“You need to rely on yourself,” Butch emphasizes. “Be situationally aware! Pay attention to what is going around you, such as the dark clouds on the horizon, and avoid putting others at risk because of your stupidity.”
The SAR expert has a checklist for people who are planning to recreate in the wilderness:
- Plan ahead and anticipate, “What if…?”
- Let someone know where you are going and when to expect you back.
- Do your adventure with a partner if at all possible.
- Give yourself plenty of time, more time than you might expect.
- Are you physically and mentally prepared?
- Do you have bivouac equipment and can you safely and somewhat comfortably spend the night?
- Do not rely on your cell phone or GPS!
- Be very cautious around water, especially moving water such as streams and waterfalls.
- Do you have proper footwear? Do not trust your footwear around moving water.
- Do you know what the weather is suppose to be and are you prepared for adverse weather such as rain, snow, wind, heat?
- Take plenty of water.
A must-read for thrill-seekers, armchair travelers, outdoor adventurers, national park visitors, and expert explorers, Big Walls, Swift Waters gives readers the inside story on the elite YOSAR team, and provides inspiration and information for adventure.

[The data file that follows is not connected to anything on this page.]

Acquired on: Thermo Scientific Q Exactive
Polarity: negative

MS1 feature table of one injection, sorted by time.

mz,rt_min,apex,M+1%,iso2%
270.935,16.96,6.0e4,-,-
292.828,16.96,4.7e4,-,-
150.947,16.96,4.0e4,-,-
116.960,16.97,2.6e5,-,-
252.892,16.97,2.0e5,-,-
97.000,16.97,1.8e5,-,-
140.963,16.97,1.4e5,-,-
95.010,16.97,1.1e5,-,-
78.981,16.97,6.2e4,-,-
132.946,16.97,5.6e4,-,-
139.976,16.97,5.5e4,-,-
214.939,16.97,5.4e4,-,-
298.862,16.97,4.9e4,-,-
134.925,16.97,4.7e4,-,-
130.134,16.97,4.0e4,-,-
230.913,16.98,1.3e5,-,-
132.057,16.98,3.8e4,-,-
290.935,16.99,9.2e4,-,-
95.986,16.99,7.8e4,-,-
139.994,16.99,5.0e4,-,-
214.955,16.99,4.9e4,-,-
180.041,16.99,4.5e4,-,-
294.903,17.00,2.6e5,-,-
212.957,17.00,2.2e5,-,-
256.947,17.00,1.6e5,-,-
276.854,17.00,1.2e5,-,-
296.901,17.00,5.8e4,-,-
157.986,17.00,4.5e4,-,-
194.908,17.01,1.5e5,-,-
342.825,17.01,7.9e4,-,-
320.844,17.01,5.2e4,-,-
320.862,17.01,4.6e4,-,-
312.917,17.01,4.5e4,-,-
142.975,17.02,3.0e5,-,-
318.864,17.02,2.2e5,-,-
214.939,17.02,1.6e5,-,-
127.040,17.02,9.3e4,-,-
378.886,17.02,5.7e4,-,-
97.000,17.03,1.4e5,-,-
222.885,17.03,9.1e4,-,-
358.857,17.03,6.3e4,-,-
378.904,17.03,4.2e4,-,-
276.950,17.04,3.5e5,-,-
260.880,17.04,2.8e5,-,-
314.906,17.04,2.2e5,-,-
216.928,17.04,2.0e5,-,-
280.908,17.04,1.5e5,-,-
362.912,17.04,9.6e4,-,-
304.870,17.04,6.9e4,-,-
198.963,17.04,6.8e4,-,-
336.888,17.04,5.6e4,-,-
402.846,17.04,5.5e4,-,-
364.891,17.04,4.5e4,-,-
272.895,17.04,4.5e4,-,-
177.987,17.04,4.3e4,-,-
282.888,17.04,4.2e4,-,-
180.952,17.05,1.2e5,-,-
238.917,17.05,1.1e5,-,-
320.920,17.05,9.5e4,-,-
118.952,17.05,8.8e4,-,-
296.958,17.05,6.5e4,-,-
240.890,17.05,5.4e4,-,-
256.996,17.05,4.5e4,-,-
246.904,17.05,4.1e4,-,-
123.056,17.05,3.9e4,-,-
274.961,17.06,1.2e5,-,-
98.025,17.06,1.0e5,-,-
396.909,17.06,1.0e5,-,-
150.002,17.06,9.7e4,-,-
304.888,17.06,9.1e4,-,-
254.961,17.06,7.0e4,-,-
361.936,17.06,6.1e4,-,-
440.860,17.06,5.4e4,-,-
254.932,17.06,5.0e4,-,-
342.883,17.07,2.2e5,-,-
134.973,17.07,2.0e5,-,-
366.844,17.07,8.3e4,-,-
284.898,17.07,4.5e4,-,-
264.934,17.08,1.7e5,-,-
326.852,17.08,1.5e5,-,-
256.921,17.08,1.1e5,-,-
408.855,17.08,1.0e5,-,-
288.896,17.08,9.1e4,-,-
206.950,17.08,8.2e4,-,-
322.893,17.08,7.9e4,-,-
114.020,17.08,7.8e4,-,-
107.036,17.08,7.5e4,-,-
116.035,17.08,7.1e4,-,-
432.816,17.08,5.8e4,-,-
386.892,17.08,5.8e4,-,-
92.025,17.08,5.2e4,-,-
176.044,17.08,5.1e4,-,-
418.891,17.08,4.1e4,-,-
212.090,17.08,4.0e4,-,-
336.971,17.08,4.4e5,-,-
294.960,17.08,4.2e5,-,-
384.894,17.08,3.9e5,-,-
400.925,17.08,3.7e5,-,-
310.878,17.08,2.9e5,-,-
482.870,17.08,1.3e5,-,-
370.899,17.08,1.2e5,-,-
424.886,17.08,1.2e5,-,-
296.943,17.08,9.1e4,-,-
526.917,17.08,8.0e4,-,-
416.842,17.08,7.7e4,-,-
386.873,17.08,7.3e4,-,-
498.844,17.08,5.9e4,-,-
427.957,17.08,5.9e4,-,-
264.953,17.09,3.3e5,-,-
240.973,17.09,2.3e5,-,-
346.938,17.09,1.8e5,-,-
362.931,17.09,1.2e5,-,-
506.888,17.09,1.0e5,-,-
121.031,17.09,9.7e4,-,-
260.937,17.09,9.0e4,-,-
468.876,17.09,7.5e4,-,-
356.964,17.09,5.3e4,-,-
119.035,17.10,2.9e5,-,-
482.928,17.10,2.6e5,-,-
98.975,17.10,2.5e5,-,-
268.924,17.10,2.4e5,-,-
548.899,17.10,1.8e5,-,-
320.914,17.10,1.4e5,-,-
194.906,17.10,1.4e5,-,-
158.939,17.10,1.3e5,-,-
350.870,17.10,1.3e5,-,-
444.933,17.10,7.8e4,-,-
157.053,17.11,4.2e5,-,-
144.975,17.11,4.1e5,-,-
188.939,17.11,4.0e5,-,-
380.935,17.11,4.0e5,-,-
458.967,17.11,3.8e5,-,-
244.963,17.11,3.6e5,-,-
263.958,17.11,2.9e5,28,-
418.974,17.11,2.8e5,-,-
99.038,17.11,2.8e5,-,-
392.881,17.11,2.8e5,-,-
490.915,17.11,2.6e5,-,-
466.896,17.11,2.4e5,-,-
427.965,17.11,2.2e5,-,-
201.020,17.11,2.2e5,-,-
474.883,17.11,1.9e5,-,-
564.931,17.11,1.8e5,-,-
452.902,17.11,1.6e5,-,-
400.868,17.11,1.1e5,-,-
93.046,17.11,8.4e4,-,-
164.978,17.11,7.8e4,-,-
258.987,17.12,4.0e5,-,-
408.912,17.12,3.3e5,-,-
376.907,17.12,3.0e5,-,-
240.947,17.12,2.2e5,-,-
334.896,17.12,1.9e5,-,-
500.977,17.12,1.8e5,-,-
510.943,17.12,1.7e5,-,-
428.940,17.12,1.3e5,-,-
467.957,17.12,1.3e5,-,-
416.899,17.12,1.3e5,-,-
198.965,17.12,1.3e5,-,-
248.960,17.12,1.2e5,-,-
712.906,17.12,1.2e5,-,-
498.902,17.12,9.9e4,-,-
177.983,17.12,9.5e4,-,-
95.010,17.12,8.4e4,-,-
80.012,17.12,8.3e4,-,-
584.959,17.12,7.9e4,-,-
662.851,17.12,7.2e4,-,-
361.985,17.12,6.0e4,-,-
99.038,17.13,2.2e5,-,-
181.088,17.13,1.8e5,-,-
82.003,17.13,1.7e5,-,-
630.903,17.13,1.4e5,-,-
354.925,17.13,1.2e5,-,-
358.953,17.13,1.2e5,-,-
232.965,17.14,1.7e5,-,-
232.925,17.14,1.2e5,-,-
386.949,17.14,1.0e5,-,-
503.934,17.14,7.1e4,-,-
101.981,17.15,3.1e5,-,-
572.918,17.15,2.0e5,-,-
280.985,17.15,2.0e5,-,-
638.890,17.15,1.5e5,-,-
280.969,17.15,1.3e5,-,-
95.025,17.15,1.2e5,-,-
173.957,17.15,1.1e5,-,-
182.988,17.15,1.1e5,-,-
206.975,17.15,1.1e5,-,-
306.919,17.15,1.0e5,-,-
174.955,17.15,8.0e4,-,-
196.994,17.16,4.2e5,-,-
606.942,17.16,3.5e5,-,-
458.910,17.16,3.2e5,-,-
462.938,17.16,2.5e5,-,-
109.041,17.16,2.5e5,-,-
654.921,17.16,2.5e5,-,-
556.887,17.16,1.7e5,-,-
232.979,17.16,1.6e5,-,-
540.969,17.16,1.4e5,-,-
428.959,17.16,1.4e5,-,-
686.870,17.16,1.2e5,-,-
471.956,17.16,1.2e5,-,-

The transition from the physical nature of his life’s work to the perhaps more cerebral writing process was not a big hardship for Butch.
“I always wanted to do something like this and was tickled that the Yosemite Conservancy thought I was up to it. However, it soon became obvious to me that this was maybe bigger than I anticipated.”
This is the first book he’s done with contractual time constraints.
“That put pressure on me, which I enjoy, most of the time.” Butch credits a group of perceptive people for helping him navigate this particular literary landscape, including one of his editors Nicole Geiger, who is apparently similar to having search and rescue for writers stuck in words.
In this case, the writer wanted to publish the book to honor those he’s worked with, inform the public, and help out the organization behind the publication.
“First, I hope that people who are involved with search and rescue, particularly with Yosemite SAR, will be proud of the book and that I revealed to the general reader just how difficult and dangerous the job can be — the job that they are doing each and every day!
“I then hope the book makes Yosemite Conservancy some money so that it can be put back into projects for Yosemite National Park. I hope it sets the ‘Gold Standard’ for these kinds of books.”
Through the support of donors, Yosemite Conservancy provides grants and support to Yosemite National Park to help preserve and protect Yosemite today and for future generations. Thanks to dedicated supporters, the Conservancy has provided more than $100 million in grants to Yosemite National Park.
Big Walls, Swift Waters: Epic Stories from Yosemite Search and Rescue
Publisher: Yosemite Conservancy | yosemiteconservancy.org
Publication Date: July 11, 2017
Outdoors | 224 pages | ISBN 978-1930238-74-9| $22.99 paperback original